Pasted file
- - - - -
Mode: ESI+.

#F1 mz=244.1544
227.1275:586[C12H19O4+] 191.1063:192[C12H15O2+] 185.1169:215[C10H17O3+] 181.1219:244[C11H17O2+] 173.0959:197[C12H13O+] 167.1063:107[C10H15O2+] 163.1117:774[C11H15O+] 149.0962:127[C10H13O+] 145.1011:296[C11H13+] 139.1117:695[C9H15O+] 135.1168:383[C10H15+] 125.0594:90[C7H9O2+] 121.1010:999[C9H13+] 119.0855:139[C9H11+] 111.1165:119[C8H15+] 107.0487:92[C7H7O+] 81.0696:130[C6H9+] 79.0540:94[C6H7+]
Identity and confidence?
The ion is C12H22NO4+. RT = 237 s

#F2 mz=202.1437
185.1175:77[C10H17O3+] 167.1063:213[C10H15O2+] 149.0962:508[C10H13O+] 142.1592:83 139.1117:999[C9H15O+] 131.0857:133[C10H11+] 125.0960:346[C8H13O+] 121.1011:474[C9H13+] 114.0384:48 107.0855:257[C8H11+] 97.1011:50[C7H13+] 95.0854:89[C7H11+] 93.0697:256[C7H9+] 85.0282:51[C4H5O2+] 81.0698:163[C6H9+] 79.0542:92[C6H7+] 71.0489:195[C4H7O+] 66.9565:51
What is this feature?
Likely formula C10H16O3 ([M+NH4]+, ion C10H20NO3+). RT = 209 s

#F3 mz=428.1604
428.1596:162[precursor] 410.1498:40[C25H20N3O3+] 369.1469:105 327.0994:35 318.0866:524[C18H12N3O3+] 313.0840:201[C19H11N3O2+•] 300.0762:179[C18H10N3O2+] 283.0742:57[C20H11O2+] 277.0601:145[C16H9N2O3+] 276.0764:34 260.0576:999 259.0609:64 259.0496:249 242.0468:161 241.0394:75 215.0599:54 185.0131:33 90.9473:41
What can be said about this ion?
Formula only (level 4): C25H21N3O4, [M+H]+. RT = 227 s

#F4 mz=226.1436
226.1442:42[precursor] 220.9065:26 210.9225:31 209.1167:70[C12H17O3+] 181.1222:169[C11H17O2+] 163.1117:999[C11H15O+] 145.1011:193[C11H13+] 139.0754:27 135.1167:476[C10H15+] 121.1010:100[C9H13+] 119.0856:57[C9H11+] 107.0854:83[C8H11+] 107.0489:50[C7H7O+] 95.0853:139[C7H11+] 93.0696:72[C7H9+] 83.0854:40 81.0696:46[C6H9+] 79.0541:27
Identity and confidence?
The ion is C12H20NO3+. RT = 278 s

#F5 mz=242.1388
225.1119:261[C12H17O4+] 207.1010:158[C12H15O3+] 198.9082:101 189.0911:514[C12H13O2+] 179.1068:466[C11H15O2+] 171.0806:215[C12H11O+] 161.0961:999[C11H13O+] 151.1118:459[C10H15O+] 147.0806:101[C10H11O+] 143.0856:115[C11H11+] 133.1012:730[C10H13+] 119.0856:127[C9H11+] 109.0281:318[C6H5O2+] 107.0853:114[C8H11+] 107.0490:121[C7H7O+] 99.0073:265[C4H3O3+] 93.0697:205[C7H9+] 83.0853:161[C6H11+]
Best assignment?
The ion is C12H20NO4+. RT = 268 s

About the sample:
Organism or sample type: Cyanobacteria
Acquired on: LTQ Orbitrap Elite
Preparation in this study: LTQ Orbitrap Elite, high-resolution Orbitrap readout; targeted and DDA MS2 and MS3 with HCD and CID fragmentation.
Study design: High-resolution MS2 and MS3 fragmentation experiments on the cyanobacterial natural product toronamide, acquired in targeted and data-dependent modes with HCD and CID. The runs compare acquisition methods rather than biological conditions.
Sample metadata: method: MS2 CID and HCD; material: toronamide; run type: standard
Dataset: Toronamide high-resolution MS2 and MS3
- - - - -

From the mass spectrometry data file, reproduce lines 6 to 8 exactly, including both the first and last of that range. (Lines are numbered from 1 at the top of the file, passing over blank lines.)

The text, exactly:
#F2 mz=202.1437
185.1175:77[C10H17O3+] 167.1063:213[C10H15O2+] 149.0962:508[C10H13O+] 142.1592:83 139.1117:999[C9H15O+] 131.0857:133[C10H11+] 125.0960:346[C8H13O+] 121.1011:474[C9H13+] 114.0384:48 107.0855:257[C8H11+] 97.1011:50[C7H13+] 95.0854:89[C7H11+] 93.0697:256[C7H9+] 85.0282:51[C4H5O2+] 81.0698:163[C6H9+] 79.0542:92[C6H7+] 71.0489:195[C4H7O+] 66.9565:51
What is this feature?